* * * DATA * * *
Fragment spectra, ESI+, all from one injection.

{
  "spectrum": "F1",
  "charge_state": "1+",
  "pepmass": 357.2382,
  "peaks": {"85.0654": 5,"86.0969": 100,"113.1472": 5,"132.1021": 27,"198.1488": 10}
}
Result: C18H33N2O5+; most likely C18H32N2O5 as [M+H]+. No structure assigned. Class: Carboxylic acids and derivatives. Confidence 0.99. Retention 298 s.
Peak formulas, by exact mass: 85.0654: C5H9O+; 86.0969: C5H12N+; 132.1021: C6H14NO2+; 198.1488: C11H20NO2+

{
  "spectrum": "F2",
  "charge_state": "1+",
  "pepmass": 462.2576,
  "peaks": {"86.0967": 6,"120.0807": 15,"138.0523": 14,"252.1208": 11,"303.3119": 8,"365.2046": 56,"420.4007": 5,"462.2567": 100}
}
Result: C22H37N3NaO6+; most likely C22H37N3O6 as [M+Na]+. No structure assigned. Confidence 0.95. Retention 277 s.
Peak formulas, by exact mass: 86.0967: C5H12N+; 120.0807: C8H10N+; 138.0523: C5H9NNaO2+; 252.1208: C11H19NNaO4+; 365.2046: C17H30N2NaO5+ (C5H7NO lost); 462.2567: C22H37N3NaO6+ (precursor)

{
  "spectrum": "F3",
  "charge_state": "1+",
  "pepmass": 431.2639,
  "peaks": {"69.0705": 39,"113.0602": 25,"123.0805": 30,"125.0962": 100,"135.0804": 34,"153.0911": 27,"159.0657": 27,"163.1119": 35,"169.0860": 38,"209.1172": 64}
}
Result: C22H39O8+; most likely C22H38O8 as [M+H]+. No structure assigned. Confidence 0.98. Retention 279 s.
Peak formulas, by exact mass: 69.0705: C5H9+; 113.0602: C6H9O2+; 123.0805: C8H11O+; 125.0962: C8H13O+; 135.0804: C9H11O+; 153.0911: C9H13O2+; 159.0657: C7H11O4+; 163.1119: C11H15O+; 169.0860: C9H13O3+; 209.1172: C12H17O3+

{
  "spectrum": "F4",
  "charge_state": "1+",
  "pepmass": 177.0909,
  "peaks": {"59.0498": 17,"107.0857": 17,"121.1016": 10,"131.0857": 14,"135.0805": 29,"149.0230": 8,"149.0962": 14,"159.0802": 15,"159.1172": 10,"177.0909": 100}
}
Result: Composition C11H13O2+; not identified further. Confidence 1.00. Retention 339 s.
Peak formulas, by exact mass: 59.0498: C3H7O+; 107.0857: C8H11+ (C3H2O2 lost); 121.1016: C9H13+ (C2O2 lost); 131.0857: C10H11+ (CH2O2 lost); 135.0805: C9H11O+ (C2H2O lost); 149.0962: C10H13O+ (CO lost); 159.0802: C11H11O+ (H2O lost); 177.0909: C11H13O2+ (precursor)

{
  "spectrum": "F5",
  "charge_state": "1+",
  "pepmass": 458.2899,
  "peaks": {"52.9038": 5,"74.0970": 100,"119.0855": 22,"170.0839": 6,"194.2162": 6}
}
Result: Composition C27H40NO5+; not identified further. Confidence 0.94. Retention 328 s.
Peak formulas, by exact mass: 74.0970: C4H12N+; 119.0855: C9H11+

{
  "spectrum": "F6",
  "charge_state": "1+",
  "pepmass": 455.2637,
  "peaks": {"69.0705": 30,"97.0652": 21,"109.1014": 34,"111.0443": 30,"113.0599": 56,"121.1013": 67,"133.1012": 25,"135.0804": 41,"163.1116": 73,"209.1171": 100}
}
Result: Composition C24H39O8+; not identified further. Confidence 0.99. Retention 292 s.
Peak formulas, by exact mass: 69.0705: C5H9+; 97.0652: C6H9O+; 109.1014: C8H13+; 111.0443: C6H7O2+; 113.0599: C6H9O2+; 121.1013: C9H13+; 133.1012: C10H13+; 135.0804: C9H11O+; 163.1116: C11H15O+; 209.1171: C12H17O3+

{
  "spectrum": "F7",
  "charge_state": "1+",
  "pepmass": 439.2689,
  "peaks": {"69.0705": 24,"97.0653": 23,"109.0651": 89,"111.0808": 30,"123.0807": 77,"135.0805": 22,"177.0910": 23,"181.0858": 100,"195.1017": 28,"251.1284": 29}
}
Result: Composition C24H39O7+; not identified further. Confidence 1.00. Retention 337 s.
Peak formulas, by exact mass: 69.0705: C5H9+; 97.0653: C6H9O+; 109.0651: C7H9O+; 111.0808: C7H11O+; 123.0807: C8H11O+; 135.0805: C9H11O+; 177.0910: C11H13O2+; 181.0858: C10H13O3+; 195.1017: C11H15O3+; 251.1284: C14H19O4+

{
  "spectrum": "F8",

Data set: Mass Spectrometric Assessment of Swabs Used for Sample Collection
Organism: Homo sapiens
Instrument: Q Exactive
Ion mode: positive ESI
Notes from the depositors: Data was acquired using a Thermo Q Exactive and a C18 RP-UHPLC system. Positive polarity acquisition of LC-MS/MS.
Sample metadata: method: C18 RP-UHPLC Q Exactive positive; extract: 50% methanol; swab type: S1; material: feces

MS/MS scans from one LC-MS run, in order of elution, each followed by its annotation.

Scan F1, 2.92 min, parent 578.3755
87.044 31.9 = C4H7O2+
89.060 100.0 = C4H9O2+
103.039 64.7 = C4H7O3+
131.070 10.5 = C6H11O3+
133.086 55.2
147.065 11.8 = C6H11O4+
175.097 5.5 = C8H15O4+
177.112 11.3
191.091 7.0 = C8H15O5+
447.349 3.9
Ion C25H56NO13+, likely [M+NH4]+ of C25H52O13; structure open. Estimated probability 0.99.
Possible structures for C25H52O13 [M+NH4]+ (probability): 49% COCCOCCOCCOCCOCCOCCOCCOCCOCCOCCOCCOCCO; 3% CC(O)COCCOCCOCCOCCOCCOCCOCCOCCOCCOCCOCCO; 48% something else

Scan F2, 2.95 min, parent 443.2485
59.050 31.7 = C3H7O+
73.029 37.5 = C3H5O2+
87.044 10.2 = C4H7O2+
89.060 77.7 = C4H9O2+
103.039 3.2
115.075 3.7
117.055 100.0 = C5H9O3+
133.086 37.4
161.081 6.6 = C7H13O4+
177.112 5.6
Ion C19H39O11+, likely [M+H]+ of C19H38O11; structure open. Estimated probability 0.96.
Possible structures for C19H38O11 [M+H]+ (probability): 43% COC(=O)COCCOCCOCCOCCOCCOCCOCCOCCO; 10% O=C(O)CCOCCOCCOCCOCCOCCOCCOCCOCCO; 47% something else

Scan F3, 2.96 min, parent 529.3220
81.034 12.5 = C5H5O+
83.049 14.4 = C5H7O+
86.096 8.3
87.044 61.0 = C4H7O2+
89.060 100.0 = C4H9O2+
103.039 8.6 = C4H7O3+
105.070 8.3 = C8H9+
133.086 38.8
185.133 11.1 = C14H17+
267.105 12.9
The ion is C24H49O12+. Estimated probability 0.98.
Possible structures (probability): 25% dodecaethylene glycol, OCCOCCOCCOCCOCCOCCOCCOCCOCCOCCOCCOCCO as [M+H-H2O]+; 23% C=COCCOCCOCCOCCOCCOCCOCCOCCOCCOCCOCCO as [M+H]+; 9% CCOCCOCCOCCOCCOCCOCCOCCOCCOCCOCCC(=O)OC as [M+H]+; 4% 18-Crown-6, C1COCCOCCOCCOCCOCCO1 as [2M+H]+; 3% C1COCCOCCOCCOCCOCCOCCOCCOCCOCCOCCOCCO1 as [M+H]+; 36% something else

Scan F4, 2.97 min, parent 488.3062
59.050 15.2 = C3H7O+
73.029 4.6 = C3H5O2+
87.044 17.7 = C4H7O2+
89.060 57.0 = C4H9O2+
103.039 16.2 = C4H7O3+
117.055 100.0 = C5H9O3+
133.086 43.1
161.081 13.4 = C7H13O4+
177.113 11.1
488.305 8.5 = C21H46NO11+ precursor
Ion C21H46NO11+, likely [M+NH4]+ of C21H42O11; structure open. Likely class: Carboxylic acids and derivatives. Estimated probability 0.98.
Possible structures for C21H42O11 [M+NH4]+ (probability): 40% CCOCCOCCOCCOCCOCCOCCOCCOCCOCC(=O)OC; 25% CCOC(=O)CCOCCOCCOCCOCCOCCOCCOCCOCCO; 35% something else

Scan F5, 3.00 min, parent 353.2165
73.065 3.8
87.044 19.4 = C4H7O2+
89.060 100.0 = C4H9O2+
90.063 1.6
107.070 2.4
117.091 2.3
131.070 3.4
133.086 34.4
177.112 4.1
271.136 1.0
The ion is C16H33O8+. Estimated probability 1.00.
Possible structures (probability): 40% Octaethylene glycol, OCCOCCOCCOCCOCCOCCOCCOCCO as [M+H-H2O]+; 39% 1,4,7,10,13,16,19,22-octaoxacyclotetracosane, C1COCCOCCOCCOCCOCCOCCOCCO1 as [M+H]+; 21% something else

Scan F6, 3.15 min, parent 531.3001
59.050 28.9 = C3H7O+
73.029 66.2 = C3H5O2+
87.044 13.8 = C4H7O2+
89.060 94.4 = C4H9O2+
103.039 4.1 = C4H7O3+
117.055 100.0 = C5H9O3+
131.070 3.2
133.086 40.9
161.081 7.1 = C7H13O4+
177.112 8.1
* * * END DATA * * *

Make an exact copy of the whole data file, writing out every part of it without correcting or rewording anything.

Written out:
Fragment spectra, ESI+, all from one injection.

{
  "spectrum": "F1",
  "charge_state": "1+",
  "pepmass": 357.2382,
  "peaks": {"85.0654": 5,"86.0969": 100,"113.1472": 5,"132.1021": 27,"198.1488": 10}
}
Result: C18H33N2O5+; most likely C18H32N2O5 as [M+H]+. No structure assigned. Class: Carboxylic acids and derivatives. Confidence 0.99. Retention 298 s.
Peak formulas, by exact mass: 85.0654: C5H9O+; 86.0969: C5H12N+; 132.1021: C6H14NO2+; 198.1488: C11H20NO2+

{
  "spectrum": "F2",
  "charge_state": "1+",
  "pepmass": 462.2576,
  "peaks": {"86.0967": 6,"120.0807": 15,"138.0523": 14,"252.1208": 11,"303.3119": 8,"365.2046": 56,"420.4007": 5,"462.2567": 100}
}
Result: C22H37N3NaO6+; most likely C22H37N3O6 as [M+Na]+. No structure assigned. Confidence 0.95. Retention 277 s.
Peak formulas, by exact mass: 86.0967: C5H12N+; 120.0807: C8H10N+; 138.0523: C5H9NNaO2+; 252.1208: C11H19NNaO4+; 365.2046: C17H30N2NaO5+ (C5H7NO lost); 462.2567: C22H37N3NaO6+ (precursor)

{
  "spectrum": "F3",
  "charge_state": "1+",
  "pepmass": 431.2639,
  "peaks": {"69.0705": 39,"113.0602": 25,"123.0805": 30,"125.0962": 100,"135.0804": 34,"153.0911": 27,"159.0657": 27,"163.1119": 35,"169.0860": 38,"209.1172": 64}
}
Result: C22H39O8+; most likely C22H38O8 as [M+H]+. No structure assigned. Confidence 0.98. Retention 279 s.
Peak formulas, by exact mass: 69.0705: C5H9+; 113.0602: C6H9O2+; 123.0805: C8H11O+; 125.0962: C8H13O+; 135.0804: C9H11O+; 153.0911: C9H13O2+; 159.0657: C7H11O4+; 163.1119: C11H15O+; 169.0860: C9H13O3+; 209.1172: C12H17O3+

{
  "spectrum": "F4",
  "charge_state": "1+",
  "pepmass": 177.0909,
  "peaks": {"59.0498": 17,"107.0857": 17,"121.1016": 10,"131.0857": 14,"135.0805": 29,"149.0230": 8,"149.0962": 14,"159.0802": 15,"159.1172": 10,"177.0909": 100}
}
Result: Composition C11H13O2+; not identified further. Confidence 1.00. Retention 339 s.
Peak formulas, by exact mass: 59.0498: C3H7O+; 107.0857: C8H11+ (C3H2O2 lost); 121.1016: C9H13+ (C2O2 lost); 131.0857: C10H11+ (CH2O2 lost); 135.0805: C9H11O+ (C2H2O lost); 149.0962: C10H13O+ (CO lost); 159.0802: C11H11O+ (H2O lost); 177.0909: C11H13O2+ (precursor)

{
  "spectrum": "F5",
  "charge_state": "1+",
  "pepmass": 458.2899,
  "peaks": {"52.9038": 5,"74.0970": 100,"119.0855": 22,"170.0839": 6,"194.2162": 6}
}
Result: Composition C27H40NO5+; not identified further. Confidence 0.94. Retention 328 s.
Peak formulas, by exact mass: 74.0970: C4H12N+; 119.0855: C9H11+

{
  "spectrum": "F6",
  "charge_state": "1+",
  "pepmass": 455.2637,
  "peaks": {"69.0705": 30,"97.0652": 21,"109.1014": 34,"111.0443": 30,"113.0599": 56,"121.1013": 67,"133.1012": 25,"135.0804": 41,"163.1116": 73,"209.1171": 100}
}
Result: Composition C24H39O8+; not identified further. Confidence 0.99. Retention 292 s.
Peak formulas, by exact mass: 69.0705: C5H9+; 97.0652: C6H9O+; 109.1014: C8H13+; 111.0443: C6H7O2+; 113.0599: C6H9O2+; 121.1013: C9H13+; 133.1012: C10H13+; 135.0804: C9H11O+; 163.1116: C11H15O+; 209.1171: C12H17O3+

{
  "spectrum": "F7",
  "charge_state": "1+",
  "pepmass": 439.2689,
  "peaks": {"69.0705": 24,"97.0653": 23,"109.0651": 89,"111.0808": 30,"123.0807": 77,"135.0805": 22,"177.0910": 23,"181.0858": 100,"195.1017": 28,"251.1284": 29}
}
Result: Composition C24H39O7+; not identified further. Confidence 1.00. Retention 337 s.
Peak formulas, by exact mass: 69.0705: C5H9+; 97.0653: C6H9O+; 109.0651: C7H9O+; 111.0808: C7H11O+; 123.0807: C8H11O+; 135.0805: C9H11O+; 177.0910: C11H13O2+; 181.0858: C10H13O3+; 195.1017: C11H15O3+; 251.1284: C14H19O4+

{
  "spectrum": "F8",

Data set: Mass Spectrometric Assessment of Swabs Used for Sample Collection
Organism: Homo sapiens
Instrument: Q Exactive
Ion mode: positive ESI
Notes from the depositors: Data was acquired using a Thermo Q Exactive and a C18 RP-UHPLC system. Positive polarity acquisition of LC-MS/MS.
Sample metadata: method: C18 RP-UHPLC Q Exactive positive; extract: 50% methanol; swab type: S1; material: feces

MS/MS scans from one LC-MS run, in order of elution, each followed by its annotation.

Scan F1, 2.92 min, parent 578.3755
87.044 31.9 = C4H7O2+
89.060 100.0 = C4H9O2+
103.039 64.7 = C4H7O3+
131.070 10.5 = C6H11O3+
133.086 55.2
147.065 11.8 = C6H11O4+
175.097 5.5 = C8H15O4+
177.112 11.3
191.091 7.0 = C8H15O5+
447.349 3.9
Ion C25H56NO13+, likely [M+NH4]+ of C25H52O13; structure open. Estimated probability 0.99.
Possible structures for C25H52O13 [M+NH4]+ (probability): 49% COCCOCCOCCOCCOCCOCCOCCOCCOCCOCCOCCOCCO; 3% CC(O)COCCOCCOCCOCCOCCOCCOCCOCCOCCOCCOCCO; 48% something else

Scan F2, 2.95 min, parent 443.2485
59.050 31.7 = C3H7O+
73.029 37.5 = C3H5O2+
87.044 10.2 = C4H7O2+
89.060 77.7 = C4H9O2+
103.039 3.2
115.075 3.7
117.055 100.0 = C5H9O3+
133.086 37.4
161.081 6.6 = C7H13O4+
177.112 5.6
Ion C19H39O11+, likely [M+H]+ of C19H38O11; structure open. Estimated probability 0.96.
Possible structures for C19H38O11 [M+H]+ (probability): 43% COC(=O)COCCOCCOCCOCCOCCOCCOCCOCCO; 10% O=C(O)CCOCCOCCOCCOCCOCCOCCOCCOCCO; 47% something else

Scan F3, 2.96 min, parent 529.3220
81.034 12.5 = C5H5O+
83.049 14.4 = C5H7O+
86.096 8.3
87.044 61.0 = C4H7O2+
89.060 100.0 = C4H9O2+
103.039 8.6 = C4H7O3+
105.070 8.3 = C8H9+
133.086 38.8
185.133 11.1 = C14H17+
267.105 12.9
The ion is C24H49O12+. Estimated probability 0.98.
Possible structures (probability): 25% dodecaethylene glycol, OCCOCCOCCOCCOCCOCCOCCOCCOCCOCCOCCOCCO as [M+H-H2O]+; 23% C=COCCOCCOCCOCCOCCOCCOCCOCCOCCOCCOCCO as [M+H]+; 9% CCOCCOCCOCCOCCOCCOCCOCCOCCOCCOCCC(=O)OC as [M+H]+; 4% 18-Crown-6, C1COCCOCCOCCOCCOCCO1 as [2M+H]+; 3% C1COCCOCCOCCOCCOCCOCCOCCOCCOCCOCCOCCO1 as [M+H]+; 36% something else

Scan F4, 2.97 min, parent 488.3062
59.050 15.2 = C3H7O+
73.029 4.6 = C3H5O2+
87.044 17.7 = C4H7O2+
89.060 57.0 = C4H9O2+
103.039 16.2 = C4H7O3+
117.055 100.0 = C5H9O3+
133.086 43.1
161.081 13.4 = C7H13O4+
177.113 11.1
488.305 8.5 = C21H46NO11+ precursor
Ion C21H46NO11+, likely [M+NH4]+ of C21H42O11; structure open. Likely class: Carboxylic acids and derivatives. Estimated probability 0.98.
Possible structures for C21H42O11 [M+NH4]+ (probability): 40% CCOCCOCCOCCOCCOCCOCCOCCOCCOCC(=O)OC; 25% CCOC(=O)CCOCCOCCOCCOCCOCCOCCOCCOCCO; 35% something else

Scan F5, 3.00 min, parent 353.2165
73.065 3.8
87.044 19.4 = C4H7O2+
89.060 100.0 = C4H9O2+
90.063 1.6
107.070 2.4
117.091 2.3
131.070 3.4
133.086 34.4
177.112 4.1
271.136 1.0
The ion is C16H33O8+. Estimated probability 1.00.
Possible structures (probability): 40% Octaethylene glycol, OCCOCCOCCOCCOCCOCCOCCOCCO as [M+H-H2O]+; 39% 1,4,7,10,13,16,19,22-octaoxacyclotetracosane, C1COCCOCCOCCOCCOCCOCCOCCO1 as [M+H]+; 21% something else

Scan F6, 3.15 min, parent 531.3001
59.050 28.9 = C3H7O+
73.029 66.2 = C3H5O2+
87.044 13.8 = C4H7O2+
89.060 94.4 = C4H9O2+
103.039 4.1 = C4H7O3+
117.055 100.0 = C5H9O3+
131.070 3.2
133.086 40.9
161.081 7.1 = C7H13O4+
177.112 8.1